According to the 2015 Health Related Behaviors Survey report, more than 5% of military personnel across all branches are heavy drinkers – those who consume 5 or more drinks on 1 occasion, 5 or more days in a month.  Binge drinking is a serious concern, 1 in 3 active duty service members are binge drinkers, which tends to be more common among military personnel with high combat exposure.

An alcohol consumption study reviewed a group of 1,100 soldiers who had been part of an infantry team returning from deployment.  The study found a correlation between combat and alcohol misuse.  An estimated 25% of those who were sampled were misusing alcohol 3-4 months after deployment.  Of those, 12% experienced behavioral problems related to their alcohol use.

Alcoholism in Active Service Members

Alcohol abuse can continue long after military service ends, and statistics, such as the results of the 2018 National Survey on Drug Use and Health, show that alcohol abuse is much higher among veterans compared to the general population.

Another study showed that more than 65% of veterans who entered an addiction treatment program reported alcohol as their primary substance of abuse.  The Department of Veterans Affairs (VA) reports that 1 out of 10 veterans who were deployed to Iraq or Afghanistan are diagnosed with alcohol or drug abuse.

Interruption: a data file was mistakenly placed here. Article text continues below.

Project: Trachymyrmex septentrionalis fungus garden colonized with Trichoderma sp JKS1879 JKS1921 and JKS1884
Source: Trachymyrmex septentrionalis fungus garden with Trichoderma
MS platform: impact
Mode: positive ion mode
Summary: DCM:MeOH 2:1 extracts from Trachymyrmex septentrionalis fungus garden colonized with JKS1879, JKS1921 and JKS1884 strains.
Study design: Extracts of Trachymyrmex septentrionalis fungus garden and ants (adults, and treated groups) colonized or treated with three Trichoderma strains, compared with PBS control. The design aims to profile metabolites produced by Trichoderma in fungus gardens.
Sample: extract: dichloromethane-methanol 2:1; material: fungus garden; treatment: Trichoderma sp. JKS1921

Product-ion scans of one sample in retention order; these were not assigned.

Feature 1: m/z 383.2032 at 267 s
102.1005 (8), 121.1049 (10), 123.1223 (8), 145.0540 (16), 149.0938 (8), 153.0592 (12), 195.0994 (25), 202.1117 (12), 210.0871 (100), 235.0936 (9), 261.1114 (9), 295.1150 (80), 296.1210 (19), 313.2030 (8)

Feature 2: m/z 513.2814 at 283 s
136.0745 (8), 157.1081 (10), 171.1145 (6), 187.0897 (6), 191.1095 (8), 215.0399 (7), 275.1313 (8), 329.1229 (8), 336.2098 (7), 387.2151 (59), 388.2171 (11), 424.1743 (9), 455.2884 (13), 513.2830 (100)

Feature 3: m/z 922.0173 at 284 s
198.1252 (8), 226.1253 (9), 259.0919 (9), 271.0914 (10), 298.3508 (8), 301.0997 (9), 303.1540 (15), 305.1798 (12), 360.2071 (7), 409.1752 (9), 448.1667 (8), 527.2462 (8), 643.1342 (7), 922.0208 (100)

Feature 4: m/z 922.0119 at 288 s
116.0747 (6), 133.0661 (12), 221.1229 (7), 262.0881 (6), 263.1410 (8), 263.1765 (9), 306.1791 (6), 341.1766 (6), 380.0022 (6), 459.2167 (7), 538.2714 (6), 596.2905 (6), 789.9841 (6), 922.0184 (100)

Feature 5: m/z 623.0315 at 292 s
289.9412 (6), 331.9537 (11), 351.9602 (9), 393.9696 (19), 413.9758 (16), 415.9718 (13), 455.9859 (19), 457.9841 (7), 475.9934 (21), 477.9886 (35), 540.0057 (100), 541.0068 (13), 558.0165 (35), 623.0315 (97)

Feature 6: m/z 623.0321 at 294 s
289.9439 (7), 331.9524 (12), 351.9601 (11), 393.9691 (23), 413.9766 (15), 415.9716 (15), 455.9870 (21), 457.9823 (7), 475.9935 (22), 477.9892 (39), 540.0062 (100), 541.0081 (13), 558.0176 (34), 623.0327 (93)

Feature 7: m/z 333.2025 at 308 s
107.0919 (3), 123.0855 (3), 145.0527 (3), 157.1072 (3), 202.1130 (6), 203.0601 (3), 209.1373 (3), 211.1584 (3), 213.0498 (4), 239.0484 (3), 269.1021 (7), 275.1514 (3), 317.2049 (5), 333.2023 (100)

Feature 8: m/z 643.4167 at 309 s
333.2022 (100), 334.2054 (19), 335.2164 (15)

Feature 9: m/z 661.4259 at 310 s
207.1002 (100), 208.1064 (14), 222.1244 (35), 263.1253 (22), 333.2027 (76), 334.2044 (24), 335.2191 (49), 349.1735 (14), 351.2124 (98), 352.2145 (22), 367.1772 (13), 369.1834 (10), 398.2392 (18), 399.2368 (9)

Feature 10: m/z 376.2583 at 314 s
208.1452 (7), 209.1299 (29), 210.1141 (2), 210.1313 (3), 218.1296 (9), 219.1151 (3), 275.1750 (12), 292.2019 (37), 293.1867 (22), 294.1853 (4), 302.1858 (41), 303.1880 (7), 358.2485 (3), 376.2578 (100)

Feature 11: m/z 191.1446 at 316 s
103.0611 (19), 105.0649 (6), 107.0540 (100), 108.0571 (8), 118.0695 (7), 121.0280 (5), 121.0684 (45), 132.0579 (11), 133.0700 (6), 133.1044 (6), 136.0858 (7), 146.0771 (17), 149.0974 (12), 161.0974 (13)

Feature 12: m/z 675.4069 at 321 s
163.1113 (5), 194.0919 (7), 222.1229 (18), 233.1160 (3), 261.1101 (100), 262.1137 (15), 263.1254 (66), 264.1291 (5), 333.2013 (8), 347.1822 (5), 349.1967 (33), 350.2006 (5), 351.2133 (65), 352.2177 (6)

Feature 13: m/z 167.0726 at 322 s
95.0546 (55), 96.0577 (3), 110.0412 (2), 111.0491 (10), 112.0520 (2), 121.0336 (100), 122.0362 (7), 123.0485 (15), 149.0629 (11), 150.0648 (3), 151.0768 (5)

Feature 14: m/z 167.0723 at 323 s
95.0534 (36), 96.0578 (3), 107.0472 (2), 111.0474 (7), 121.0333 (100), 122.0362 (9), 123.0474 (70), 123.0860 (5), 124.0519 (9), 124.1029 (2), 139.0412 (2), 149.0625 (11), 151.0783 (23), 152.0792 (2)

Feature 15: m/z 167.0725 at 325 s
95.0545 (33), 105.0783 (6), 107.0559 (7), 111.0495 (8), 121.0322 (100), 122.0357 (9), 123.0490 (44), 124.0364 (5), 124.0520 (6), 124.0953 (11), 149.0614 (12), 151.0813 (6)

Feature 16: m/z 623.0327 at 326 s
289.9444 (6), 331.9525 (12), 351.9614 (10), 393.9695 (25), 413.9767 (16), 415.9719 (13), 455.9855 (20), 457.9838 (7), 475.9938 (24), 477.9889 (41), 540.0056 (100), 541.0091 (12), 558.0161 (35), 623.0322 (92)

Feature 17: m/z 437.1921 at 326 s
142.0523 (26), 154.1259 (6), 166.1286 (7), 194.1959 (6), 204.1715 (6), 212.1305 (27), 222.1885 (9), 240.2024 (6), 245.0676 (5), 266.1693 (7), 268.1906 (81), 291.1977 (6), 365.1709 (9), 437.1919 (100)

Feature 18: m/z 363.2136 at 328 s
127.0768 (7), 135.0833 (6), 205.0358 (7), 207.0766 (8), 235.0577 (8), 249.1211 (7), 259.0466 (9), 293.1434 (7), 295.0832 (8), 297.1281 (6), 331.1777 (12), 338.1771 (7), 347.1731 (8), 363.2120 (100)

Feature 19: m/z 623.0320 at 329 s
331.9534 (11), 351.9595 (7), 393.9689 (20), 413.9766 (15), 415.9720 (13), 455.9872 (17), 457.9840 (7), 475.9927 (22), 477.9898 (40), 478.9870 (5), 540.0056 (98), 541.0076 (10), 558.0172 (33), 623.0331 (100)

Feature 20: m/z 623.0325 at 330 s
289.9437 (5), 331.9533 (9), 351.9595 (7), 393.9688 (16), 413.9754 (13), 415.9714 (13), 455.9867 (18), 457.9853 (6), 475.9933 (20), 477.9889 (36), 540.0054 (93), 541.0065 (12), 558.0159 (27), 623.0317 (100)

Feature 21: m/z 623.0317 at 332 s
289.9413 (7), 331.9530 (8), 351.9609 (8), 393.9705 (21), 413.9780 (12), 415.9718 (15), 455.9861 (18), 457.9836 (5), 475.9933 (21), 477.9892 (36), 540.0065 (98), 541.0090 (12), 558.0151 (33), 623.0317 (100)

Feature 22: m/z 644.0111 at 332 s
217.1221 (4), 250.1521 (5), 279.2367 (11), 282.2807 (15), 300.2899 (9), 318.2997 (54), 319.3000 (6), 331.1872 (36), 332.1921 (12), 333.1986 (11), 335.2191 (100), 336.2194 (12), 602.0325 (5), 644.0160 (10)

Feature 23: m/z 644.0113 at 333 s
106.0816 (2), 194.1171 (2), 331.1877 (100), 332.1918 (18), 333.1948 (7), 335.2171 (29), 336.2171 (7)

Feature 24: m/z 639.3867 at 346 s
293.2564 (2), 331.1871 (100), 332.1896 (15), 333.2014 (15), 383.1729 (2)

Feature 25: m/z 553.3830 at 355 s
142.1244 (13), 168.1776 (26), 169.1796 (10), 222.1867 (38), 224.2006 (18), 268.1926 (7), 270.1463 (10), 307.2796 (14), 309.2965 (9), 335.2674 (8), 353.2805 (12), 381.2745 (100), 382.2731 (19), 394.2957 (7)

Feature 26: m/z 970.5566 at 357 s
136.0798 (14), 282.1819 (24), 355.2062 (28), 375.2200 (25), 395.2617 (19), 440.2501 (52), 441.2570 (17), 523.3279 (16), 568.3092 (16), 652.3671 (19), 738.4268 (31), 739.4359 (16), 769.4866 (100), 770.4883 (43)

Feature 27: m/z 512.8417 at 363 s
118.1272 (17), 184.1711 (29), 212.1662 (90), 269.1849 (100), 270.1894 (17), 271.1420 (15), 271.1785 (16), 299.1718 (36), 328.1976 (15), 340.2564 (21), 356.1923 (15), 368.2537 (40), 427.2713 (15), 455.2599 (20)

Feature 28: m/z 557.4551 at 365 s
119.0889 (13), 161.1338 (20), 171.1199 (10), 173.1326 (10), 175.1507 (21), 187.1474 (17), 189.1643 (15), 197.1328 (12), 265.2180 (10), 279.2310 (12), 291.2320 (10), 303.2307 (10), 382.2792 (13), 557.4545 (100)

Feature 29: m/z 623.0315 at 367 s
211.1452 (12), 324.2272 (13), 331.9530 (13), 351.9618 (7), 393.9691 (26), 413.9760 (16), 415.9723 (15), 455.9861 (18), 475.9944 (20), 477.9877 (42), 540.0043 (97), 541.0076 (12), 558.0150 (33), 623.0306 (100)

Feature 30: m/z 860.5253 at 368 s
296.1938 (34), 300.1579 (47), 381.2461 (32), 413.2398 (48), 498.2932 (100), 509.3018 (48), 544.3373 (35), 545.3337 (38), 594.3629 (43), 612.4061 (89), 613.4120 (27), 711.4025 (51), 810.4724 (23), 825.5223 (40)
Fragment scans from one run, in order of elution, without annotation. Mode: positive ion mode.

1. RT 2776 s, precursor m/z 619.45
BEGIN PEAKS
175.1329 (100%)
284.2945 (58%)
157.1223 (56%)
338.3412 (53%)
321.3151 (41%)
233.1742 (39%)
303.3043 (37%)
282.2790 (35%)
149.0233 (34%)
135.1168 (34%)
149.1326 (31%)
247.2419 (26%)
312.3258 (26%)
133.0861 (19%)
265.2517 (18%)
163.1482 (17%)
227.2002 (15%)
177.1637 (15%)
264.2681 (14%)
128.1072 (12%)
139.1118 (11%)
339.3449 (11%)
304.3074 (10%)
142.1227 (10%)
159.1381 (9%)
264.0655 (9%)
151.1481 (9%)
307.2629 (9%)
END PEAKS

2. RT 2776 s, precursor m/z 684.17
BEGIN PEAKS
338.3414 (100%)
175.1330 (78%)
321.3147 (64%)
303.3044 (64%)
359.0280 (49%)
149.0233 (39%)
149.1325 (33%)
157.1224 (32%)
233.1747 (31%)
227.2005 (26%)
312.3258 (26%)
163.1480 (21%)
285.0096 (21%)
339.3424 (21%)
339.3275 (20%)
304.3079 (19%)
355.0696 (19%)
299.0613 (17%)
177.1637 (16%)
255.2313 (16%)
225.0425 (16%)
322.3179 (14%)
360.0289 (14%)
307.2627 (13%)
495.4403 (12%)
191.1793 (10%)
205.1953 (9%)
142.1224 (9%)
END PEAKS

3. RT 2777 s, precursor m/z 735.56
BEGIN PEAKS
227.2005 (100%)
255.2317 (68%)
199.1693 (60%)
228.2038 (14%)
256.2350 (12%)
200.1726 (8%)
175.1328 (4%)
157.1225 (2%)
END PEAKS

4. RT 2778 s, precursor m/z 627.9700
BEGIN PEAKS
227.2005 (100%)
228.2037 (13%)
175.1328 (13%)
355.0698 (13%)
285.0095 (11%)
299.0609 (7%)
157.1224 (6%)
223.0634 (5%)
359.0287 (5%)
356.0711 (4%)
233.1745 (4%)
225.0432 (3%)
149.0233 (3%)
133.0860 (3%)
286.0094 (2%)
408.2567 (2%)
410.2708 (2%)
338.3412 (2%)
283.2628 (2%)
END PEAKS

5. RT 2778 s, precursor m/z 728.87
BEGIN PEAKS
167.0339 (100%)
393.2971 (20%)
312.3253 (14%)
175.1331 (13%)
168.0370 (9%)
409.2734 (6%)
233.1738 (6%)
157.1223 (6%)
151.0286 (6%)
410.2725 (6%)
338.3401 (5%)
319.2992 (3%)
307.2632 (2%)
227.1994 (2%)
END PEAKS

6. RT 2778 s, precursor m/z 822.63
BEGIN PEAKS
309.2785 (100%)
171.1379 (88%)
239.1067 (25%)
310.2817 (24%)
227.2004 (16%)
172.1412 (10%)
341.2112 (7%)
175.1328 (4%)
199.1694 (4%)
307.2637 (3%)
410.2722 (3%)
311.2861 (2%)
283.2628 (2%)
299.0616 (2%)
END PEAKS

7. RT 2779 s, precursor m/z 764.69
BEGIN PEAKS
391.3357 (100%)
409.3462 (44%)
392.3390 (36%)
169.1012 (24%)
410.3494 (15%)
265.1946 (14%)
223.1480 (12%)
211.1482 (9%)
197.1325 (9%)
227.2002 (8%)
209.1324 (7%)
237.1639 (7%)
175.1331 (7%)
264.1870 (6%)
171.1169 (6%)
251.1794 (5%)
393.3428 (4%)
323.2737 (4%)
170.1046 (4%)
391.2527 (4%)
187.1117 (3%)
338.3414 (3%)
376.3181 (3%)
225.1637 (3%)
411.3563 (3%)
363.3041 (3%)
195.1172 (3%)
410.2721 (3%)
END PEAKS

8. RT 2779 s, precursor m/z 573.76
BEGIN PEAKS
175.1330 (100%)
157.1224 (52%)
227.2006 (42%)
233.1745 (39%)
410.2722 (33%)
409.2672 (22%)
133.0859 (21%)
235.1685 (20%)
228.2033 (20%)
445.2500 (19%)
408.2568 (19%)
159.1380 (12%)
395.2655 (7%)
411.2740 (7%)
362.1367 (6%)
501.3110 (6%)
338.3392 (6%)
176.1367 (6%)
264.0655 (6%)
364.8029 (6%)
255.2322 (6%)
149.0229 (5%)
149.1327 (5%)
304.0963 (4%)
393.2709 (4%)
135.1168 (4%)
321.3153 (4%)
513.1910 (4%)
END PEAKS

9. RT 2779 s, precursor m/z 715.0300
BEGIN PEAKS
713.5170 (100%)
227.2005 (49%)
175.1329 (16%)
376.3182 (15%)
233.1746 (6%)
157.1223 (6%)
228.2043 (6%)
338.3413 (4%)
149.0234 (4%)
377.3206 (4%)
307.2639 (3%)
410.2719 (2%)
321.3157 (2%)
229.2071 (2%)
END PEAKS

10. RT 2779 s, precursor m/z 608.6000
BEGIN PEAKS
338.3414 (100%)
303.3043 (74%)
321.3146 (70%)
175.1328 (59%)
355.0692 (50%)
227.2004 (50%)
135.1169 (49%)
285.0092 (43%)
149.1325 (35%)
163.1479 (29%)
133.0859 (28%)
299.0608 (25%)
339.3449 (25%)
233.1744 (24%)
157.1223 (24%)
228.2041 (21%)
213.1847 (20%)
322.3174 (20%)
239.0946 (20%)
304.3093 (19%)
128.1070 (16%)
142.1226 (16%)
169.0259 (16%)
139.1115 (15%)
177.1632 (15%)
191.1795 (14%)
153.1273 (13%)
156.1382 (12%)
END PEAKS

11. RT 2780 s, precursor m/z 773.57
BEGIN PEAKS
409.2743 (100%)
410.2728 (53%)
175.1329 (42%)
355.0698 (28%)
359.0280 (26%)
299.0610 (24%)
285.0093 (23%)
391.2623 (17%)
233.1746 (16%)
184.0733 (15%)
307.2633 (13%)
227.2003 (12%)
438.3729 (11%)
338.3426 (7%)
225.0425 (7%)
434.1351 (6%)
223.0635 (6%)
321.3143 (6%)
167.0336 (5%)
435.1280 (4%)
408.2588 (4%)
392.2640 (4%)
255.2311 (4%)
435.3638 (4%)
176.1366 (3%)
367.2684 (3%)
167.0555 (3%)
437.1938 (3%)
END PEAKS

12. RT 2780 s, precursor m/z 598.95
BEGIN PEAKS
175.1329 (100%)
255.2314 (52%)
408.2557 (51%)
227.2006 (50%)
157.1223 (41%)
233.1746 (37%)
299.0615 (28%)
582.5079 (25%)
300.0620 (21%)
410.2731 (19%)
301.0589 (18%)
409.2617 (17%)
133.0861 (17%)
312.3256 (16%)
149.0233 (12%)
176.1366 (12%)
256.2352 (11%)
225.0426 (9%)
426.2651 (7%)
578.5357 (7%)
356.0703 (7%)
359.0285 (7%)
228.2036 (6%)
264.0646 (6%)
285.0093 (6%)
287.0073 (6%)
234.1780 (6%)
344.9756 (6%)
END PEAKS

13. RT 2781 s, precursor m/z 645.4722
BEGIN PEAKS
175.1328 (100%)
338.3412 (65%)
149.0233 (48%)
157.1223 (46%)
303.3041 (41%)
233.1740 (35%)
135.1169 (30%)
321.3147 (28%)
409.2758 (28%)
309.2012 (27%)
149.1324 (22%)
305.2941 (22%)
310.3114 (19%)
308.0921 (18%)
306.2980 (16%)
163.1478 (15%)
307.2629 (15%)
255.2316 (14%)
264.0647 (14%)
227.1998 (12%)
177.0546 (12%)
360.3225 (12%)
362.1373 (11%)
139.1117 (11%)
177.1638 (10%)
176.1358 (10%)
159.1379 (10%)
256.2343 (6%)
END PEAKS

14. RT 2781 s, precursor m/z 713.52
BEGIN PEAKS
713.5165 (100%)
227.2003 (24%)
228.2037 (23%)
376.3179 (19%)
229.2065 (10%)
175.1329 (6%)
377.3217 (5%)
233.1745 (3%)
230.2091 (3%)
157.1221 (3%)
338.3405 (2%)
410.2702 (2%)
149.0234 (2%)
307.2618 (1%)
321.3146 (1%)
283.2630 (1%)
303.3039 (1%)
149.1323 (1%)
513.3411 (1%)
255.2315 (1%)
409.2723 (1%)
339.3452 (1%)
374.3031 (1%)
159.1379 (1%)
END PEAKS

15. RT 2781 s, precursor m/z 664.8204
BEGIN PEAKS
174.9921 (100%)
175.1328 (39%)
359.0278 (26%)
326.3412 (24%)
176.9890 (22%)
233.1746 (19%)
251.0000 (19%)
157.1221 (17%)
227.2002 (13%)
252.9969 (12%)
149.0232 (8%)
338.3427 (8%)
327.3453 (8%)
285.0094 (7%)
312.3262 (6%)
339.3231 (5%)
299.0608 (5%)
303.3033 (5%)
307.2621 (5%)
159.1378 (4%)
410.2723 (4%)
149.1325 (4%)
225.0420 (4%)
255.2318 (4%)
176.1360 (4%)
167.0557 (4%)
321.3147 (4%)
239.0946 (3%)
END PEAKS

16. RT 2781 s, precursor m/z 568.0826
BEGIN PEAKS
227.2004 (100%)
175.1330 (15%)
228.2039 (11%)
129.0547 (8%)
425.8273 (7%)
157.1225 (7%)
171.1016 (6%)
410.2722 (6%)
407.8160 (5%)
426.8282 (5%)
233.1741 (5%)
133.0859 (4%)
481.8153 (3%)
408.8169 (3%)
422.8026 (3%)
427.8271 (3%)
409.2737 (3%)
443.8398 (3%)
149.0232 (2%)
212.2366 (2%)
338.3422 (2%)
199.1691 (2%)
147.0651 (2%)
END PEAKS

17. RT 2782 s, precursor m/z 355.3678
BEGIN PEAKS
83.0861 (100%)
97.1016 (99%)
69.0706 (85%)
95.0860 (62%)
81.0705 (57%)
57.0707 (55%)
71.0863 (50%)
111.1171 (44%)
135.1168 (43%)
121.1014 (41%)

PTSD and Alcohol Abuse

Many veterans are also diagnosed with post-traumatic stress disorder (PTSD), a mental health condition that occurs when someone has experienced or witnessed a life-threatening event, such as military combat, traumatic injury, or physical abuse. Symptoms of this condition can include flashbacks of the initial trauma, night terrors, anxiety, and depression.

Veterans with PTSD may be more vulnerable to alcohol abuse and mental health issues:

  • About 8 out of 10 Vietnam veterans seeking PTSD treatment have issues with alcohol abuse.
  • Veterans diagnosed with PTSD and alcoholism are more likely to binge drink.